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Cellulose-synthesizing machinery in bacteria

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Cellulose is produced by all plants and a number of other organisms, including bacteria. The most representative cellulose-producing bacterial species is Gluconacetobacter xylinus, an acetic acid bacterium. Cellulose produced by G. xylinus, commonly referred to as bacterial cellulose (BC), has exceptional physicochemical properties resulting in its use in a variety of applications. All cellulose-producing organisms that synthesize cellulose microfibrils have membrane-localized protein complexes (also called terminal complexes or TCs) that contain the enzyme cellulose synthase and other proteins. The bacterium G. xylinus is a prolific cellulose producer and a model organism for studies on cellulose biosynthesis. The widths of cellulose fibers produced by Gluconacetobacter are 50–100 nm, suggesting that cellulose-synthesizing complexes are nanomachines spinning a nanofiber. At least four different proteins (BcsA, BcsB, BcsC, and BcsD) are included in TC from Gluconacetobacter, and the proposed function of each is as follows: BcsA, synthesis of a glucan chain through glycosyl transfer from UDP-glucose; BcsB, complexes with BcsA for cellulose synthase activity; BcsC, formation of a pore in the outer membrane through which a glucan chain is extruded; BcsD, regulates aggregation of glucan chains through four tunnel-like structures. In this review, we discuss structures and functions of these four and a few other proteins that have a role in cellulose biosynthesis in bacteria.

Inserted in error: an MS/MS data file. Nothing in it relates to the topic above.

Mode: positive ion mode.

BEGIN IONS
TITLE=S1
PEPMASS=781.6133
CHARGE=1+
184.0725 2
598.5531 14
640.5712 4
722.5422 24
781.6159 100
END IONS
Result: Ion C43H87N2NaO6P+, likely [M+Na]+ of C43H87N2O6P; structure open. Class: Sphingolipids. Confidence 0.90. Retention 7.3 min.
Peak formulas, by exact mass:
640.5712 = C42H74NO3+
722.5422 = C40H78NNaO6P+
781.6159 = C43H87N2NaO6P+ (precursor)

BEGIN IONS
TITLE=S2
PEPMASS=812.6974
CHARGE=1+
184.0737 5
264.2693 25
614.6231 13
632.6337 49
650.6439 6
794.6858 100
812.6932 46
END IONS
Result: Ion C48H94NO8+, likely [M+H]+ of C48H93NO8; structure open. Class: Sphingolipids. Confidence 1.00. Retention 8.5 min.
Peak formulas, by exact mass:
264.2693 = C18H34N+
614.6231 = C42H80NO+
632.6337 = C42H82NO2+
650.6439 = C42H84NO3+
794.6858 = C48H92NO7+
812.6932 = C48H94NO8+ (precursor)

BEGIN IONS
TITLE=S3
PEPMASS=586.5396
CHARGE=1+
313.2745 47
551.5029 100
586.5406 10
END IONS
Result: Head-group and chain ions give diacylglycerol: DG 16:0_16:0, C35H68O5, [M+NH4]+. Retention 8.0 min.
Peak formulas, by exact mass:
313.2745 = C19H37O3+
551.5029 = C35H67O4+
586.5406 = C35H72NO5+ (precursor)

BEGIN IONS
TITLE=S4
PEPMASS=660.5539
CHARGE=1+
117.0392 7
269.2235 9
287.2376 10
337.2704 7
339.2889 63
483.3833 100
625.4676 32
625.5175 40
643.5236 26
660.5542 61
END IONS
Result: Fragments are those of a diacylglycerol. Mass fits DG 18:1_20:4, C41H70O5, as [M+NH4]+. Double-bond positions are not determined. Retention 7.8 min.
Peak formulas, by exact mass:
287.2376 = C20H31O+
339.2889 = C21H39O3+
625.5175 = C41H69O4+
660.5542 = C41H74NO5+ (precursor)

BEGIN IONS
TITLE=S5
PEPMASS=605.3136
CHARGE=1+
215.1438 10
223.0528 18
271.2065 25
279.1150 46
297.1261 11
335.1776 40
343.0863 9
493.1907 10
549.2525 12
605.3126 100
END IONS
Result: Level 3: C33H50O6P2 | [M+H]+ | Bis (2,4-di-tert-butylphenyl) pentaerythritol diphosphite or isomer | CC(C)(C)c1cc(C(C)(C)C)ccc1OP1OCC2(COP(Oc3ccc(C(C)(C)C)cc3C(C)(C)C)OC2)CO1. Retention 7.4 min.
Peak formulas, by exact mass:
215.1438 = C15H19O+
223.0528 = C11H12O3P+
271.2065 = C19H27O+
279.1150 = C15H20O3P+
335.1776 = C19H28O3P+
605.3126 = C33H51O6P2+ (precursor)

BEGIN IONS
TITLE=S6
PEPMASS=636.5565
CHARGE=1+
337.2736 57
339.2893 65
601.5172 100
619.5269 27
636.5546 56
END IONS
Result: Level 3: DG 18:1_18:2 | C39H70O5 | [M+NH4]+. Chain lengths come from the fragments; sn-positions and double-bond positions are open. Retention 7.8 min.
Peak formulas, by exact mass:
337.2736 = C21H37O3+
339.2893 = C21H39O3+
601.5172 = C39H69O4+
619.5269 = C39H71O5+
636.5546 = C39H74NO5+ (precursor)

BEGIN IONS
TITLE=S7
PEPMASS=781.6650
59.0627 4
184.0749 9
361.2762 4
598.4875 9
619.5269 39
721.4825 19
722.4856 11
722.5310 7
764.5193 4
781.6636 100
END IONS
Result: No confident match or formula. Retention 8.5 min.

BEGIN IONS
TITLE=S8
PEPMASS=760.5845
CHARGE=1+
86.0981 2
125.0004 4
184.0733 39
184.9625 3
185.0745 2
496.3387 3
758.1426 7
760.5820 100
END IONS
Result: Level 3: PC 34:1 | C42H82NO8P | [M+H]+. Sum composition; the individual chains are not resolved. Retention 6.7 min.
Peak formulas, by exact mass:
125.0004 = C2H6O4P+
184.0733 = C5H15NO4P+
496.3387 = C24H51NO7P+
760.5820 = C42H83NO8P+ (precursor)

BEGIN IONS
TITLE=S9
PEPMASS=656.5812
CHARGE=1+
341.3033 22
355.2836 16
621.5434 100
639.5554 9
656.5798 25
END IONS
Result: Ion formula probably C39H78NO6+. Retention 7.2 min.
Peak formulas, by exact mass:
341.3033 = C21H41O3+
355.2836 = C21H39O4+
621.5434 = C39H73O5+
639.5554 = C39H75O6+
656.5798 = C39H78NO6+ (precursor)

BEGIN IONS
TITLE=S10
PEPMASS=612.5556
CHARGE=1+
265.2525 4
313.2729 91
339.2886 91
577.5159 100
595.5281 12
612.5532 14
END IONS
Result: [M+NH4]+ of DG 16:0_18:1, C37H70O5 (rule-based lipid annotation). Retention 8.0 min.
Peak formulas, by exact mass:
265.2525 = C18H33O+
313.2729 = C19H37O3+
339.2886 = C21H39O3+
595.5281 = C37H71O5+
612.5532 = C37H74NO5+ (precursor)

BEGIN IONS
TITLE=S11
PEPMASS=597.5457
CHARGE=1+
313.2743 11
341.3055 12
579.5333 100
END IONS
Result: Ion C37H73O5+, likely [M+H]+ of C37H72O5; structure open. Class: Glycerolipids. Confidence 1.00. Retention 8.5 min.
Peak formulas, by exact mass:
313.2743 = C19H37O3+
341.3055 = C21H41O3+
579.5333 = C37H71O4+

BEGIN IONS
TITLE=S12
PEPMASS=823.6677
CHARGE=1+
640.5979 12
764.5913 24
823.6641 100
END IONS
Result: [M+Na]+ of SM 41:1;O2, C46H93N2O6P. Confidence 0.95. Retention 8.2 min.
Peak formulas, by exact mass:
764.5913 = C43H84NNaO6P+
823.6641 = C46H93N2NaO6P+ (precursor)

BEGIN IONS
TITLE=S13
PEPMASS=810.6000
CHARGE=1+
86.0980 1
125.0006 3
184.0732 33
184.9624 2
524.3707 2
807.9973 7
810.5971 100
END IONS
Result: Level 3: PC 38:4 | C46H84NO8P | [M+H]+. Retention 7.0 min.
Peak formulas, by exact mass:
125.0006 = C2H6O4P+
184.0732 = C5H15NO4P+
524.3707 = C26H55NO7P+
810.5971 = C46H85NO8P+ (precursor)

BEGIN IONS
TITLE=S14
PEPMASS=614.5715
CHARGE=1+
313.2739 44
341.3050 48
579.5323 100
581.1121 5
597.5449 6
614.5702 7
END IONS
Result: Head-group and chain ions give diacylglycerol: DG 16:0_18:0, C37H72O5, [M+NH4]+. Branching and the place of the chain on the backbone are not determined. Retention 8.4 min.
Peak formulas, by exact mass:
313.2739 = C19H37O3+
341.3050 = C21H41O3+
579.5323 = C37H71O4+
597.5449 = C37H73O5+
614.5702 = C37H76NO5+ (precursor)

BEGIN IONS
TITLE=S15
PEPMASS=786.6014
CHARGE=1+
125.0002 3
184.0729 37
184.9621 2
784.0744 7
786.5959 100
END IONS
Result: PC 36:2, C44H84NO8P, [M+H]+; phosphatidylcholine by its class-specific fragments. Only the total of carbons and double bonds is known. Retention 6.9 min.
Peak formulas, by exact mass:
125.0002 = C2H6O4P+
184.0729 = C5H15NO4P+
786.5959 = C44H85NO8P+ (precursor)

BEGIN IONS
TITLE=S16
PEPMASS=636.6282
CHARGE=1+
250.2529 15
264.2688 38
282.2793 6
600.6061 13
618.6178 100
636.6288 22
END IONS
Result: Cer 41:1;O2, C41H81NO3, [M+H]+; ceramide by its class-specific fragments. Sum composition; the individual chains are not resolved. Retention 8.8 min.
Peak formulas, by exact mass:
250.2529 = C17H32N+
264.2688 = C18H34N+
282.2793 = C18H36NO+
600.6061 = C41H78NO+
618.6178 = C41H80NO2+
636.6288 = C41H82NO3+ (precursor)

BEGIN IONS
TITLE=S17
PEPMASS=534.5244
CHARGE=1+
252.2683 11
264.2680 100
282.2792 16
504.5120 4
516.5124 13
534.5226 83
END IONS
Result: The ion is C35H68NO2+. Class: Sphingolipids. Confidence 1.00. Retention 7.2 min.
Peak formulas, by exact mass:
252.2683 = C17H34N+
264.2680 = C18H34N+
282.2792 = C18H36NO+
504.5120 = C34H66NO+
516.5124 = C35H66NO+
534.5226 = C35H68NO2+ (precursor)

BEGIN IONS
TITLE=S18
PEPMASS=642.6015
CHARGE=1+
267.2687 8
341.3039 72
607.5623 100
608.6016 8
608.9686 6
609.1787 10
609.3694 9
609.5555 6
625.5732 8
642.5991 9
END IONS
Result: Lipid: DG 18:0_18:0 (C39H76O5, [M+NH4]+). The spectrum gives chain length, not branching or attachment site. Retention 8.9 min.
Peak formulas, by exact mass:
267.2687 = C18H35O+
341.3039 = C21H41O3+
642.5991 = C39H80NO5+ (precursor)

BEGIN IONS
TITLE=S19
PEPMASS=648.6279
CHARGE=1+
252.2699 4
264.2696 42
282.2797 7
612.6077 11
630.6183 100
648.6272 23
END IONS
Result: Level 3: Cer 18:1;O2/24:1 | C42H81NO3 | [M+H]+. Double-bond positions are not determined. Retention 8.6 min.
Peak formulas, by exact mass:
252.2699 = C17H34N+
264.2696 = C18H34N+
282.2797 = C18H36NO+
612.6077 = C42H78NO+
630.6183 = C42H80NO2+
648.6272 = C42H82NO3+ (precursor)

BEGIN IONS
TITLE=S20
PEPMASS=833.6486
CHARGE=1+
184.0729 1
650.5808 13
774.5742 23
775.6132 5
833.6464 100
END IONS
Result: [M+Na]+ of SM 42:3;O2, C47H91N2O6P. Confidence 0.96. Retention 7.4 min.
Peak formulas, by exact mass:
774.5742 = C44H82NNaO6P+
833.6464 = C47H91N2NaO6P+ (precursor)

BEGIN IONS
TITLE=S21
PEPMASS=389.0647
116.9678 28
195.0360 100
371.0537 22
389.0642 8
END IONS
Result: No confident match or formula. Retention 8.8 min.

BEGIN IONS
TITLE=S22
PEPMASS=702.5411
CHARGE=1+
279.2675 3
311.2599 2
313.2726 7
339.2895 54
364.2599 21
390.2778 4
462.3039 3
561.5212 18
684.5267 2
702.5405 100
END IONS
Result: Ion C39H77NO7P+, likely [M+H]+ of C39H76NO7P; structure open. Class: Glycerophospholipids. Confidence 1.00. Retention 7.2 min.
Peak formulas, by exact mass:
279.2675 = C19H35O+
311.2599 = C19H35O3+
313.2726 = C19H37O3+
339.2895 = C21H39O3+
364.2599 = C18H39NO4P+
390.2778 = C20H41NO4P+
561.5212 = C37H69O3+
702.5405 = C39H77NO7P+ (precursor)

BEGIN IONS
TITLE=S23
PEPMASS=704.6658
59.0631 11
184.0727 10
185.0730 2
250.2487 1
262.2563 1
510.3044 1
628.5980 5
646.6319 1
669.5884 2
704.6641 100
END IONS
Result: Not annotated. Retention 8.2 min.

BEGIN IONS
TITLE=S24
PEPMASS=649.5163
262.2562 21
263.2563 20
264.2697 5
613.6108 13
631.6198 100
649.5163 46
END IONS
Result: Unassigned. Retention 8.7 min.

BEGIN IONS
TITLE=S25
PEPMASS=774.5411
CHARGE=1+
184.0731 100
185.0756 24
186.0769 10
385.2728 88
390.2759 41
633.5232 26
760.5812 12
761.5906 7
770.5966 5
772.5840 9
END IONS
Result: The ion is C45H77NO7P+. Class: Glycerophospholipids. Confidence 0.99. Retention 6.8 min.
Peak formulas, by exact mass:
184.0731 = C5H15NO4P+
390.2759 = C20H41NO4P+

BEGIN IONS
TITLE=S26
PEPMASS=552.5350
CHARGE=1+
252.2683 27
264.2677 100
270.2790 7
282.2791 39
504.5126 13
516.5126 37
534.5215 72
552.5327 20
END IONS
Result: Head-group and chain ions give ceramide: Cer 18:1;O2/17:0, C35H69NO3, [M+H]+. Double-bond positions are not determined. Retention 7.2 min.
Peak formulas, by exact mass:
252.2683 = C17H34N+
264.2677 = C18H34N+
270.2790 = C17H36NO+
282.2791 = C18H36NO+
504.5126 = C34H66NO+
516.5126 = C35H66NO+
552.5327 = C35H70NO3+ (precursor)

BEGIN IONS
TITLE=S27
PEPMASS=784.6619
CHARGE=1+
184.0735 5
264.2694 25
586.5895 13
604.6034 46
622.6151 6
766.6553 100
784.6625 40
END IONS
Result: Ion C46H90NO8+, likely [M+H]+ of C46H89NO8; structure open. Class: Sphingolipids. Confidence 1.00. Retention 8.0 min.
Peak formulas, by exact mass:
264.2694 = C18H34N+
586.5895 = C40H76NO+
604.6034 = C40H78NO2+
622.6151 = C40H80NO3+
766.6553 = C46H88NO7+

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reproduced from Ross et al. 1991, and is used with permission of American Society for Microbiology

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This work was financially supported by a JSPS Grant-in-Aid for Scientific Research (A) (No. 19H00950, T.I.) and (B) (No. 19H02549, K.T.).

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Correspondence to Kenji Tajima or Inder Saxena.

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Tajima, K., Imai, T., Yui, T. et al. Cellulose-synthesizing machinery in bacteria. Cellulose 29, 2755–2777 (2022).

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